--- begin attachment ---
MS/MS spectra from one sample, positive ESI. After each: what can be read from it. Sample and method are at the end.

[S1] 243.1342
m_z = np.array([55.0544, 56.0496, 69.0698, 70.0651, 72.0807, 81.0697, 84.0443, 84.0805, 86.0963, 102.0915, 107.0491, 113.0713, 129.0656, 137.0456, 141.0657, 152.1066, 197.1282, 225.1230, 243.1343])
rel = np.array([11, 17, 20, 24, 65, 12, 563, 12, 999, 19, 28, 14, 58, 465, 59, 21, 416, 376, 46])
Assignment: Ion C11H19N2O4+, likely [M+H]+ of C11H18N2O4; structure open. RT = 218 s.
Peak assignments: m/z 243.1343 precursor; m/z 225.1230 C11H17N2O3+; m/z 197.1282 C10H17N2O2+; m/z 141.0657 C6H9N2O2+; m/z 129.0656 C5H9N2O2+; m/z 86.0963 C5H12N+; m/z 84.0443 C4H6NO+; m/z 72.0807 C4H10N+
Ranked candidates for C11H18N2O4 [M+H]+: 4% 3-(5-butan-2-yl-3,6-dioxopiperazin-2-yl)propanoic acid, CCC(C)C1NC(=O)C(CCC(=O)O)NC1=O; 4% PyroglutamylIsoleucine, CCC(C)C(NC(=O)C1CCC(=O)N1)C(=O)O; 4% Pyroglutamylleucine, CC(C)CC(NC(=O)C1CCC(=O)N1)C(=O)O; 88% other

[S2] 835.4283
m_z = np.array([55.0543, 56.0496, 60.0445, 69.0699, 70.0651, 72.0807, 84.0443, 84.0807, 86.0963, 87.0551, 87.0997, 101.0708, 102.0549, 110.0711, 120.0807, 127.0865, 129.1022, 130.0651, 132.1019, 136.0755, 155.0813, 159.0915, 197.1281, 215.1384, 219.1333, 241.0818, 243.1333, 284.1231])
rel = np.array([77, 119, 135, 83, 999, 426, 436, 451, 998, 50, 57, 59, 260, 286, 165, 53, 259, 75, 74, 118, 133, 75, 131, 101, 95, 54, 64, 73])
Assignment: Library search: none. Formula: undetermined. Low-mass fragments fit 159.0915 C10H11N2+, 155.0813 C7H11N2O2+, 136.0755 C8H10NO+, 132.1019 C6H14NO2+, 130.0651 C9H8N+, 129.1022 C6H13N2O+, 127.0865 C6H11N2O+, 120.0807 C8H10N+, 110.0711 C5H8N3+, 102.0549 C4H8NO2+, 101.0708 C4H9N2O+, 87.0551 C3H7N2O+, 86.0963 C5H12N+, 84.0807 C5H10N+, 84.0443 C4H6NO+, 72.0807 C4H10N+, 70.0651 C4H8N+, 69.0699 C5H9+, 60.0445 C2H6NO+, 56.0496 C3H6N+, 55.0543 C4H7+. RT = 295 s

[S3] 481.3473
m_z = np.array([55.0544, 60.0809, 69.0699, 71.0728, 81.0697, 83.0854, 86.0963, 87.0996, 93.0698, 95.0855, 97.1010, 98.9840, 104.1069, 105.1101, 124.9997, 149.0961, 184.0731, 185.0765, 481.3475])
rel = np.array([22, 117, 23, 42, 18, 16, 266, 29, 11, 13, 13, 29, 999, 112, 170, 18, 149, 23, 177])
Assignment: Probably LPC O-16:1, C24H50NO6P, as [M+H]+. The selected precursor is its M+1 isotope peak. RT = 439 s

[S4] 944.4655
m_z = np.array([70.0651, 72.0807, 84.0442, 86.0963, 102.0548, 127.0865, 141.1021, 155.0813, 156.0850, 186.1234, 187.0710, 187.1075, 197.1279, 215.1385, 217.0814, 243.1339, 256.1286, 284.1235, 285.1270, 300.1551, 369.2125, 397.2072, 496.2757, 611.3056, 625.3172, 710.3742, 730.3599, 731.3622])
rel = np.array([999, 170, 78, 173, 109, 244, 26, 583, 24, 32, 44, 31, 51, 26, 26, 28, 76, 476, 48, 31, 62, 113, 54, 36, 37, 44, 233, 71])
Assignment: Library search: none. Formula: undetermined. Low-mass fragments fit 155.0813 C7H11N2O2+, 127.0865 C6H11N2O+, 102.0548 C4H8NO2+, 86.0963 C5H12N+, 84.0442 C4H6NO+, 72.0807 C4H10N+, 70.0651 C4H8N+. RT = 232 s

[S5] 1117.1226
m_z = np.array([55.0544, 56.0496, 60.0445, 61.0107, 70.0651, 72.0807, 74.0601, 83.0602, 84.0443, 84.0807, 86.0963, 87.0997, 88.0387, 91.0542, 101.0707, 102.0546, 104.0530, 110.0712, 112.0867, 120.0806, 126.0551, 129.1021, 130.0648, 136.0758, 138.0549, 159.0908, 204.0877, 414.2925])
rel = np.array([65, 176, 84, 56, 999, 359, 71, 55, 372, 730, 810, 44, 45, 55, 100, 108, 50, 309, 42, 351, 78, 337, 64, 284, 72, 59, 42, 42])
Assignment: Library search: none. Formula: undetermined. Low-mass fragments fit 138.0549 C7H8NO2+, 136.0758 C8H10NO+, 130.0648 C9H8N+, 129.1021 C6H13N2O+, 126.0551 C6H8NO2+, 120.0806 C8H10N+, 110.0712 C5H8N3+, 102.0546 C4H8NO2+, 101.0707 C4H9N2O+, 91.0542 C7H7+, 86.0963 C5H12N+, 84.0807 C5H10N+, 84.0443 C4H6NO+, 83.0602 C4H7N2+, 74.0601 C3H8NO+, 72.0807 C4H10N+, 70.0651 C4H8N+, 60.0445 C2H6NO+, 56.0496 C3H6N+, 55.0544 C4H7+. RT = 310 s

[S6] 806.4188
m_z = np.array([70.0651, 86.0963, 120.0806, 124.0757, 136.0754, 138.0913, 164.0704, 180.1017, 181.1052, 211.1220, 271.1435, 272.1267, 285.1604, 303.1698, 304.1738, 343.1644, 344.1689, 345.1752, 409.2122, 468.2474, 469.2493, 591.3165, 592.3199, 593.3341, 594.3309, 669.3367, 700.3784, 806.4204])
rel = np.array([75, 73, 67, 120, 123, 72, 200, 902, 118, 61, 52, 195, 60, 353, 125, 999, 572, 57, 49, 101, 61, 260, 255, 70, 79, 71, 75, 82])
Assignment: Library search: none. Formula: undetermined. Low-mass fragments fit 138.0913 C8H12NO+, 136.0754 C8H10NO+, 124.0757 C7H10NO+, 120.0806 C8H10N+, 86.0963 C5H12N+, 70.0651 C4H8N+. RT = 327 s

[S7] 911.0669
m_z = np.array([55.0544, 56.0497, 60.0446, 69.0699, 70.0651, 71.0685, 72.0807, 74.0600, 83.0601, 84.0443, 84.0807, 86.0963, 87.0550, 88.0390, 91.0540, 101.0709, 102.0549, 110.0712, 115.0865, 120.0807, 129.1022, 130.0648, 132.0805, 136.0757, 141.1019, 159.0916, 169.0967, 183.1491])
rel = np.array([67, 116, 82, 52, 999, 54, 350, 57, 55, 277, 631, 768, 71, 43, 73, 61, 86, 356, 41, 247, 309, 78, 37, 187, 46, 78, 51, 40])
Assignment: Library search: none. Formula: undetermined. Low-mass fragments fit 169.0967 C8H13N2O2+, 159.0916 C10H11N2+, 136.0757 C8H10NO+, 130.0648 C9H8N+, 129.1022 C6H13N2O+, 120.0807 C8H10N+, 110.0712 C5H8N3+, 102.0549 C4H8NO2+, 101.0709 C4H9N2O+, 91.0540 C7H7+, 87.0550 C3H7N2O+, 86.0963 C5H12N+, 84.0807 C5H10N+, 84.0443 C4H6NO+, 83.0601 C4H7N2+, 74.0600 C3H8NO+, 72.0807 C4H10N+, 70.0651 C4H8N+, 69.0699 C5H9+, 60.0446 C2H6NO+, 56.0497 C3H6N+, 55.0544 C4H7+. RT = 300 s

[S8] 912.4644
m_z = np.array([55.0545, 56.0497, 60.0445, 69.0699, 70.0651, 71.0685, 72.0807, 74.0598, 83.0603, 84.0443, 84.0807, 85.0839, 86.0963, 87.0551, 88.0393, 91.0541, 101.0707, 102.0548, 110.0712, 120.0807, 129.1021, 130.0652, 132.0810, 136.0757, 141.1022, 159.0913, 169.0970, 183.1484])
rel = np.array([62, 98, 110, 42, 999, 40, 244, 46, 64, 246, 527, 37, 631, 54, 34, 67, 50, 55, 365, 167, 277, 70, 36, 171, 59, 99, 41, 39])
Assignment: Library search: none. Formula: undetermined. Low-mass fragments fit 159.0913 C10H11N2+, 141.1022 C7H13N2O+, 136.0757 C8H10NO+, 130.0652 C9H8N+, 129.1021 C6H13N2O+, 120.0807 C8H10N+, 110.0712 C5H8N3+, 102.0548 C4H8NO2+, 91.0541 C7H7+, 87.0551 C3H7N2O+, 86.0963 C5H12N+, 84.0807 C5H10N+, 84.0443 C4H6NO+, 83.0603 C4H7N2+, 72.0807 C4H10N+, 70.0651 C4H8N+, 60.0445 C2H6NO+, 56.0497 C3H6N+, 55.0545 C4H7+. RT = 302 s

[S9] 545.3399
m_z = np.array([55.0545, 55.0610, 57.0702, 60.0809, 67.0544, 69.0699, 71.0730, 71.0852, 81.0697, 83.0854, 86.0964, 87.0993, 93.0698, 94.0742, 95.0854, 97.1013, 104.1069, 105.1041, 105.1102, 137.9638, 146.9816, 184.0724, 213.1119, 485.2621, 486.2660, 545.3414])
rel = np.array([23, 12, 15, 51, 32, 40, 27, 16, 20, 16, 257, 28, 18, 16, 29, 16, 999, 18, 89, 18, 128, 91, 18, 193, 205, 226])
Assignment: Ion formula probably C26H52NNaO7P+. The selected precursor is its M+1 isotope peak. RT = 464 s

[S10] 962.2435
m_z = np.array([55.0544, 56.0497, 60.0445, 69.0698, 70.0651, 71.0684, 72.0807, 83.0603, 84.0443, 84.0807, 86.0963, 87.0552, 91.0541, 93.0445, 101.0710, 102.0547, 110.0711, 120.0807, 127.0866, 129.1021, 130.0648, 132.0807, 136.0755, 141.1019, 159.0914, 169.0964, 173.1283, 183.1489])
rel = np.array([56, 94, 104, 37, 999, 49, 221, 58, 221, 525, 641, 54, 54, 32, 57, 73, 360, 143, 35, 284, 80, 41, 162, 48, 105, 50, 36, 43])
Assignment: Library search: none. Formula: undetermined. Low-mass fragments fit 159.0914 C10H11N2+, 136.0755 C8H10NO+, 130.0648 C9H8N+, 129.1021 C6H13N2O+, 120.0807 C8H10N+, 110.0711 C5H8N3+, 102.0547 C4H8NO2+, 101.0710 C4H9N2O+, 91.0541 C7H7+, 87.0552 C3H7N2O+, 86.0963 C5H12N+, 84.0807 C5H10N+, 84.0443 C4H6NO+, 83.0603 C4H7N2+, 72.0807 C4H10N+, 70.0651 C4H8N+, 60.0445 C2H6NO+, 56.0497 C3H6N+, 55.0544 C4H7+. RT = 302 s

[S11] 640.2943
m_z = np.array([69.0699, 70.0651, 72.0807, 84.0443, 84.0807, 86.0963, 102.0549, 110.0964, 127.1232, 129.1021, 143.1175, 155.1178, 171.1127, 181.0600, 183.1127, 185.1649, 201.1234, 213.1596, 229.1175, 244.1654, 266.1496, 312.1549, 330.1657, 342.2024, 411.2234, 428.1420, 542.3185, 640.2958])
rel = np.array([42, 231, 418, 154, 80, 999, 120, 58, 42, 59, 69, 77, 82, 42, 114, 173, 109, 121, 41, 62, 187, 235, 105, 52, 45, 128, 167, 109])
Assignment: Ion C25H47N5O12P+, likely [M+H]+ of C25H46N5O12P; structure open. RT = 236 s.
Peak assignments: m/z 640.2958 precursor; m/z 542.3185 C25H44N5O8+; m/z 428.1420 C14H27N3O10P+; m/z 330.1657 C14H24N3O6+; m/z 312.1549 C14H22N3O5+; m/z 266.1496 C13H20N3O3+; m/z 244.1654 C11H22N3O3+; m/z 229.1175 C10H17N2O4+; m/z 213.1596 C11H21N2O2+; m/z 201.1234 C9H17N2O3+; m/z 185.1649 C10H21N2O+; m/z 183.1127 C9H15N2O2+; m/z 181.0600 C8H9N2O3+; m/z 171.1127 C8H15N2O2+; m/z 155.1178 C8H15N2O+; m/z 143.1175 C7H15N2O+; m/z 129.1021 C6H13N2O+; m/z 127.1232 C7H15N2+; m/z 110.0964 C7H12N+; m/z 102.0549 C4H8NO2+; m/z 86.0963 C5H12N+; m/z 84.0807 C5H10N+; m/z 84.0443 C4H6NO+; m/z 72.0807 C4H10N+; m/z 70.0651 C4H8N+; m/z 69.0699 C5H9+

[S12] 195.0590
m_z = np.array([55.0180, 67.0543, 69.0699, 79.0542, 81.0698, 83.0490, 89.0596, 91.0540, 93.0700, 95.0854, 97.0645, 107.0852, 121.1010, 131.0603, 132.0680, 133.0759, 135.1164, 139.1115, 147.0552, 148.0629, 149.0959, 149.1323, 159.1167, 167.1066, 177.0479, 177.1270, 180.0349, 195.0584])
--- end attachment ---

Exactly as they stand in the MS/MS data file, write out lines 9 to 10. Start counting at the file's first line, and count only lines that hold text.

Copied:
m_z = np.array([55.0543, 56.0496, 60.0445, 69.0699, 70.0651, 72.0807, 84.0443, 84.0807, 86.0963, 87.0551, 87.0997, 101.0708, 102.0549, 110.0711, 120.0807, 127.0865, 129.1022, 130.0651, 132.1019, 136.0755, 155.0813, 159.0915, 197.1281, 215.1384, 219.1333, 241.0818, 243.1333, 284.1231])
rel = np.array([77, 119, 135, 83, 999, 426, 436, 451, 998, 50, 57, 59, 260, 286, 165, 53, 259, 75, 74, 118, 133, 75, 131, 101, 95, 54, 64, 73])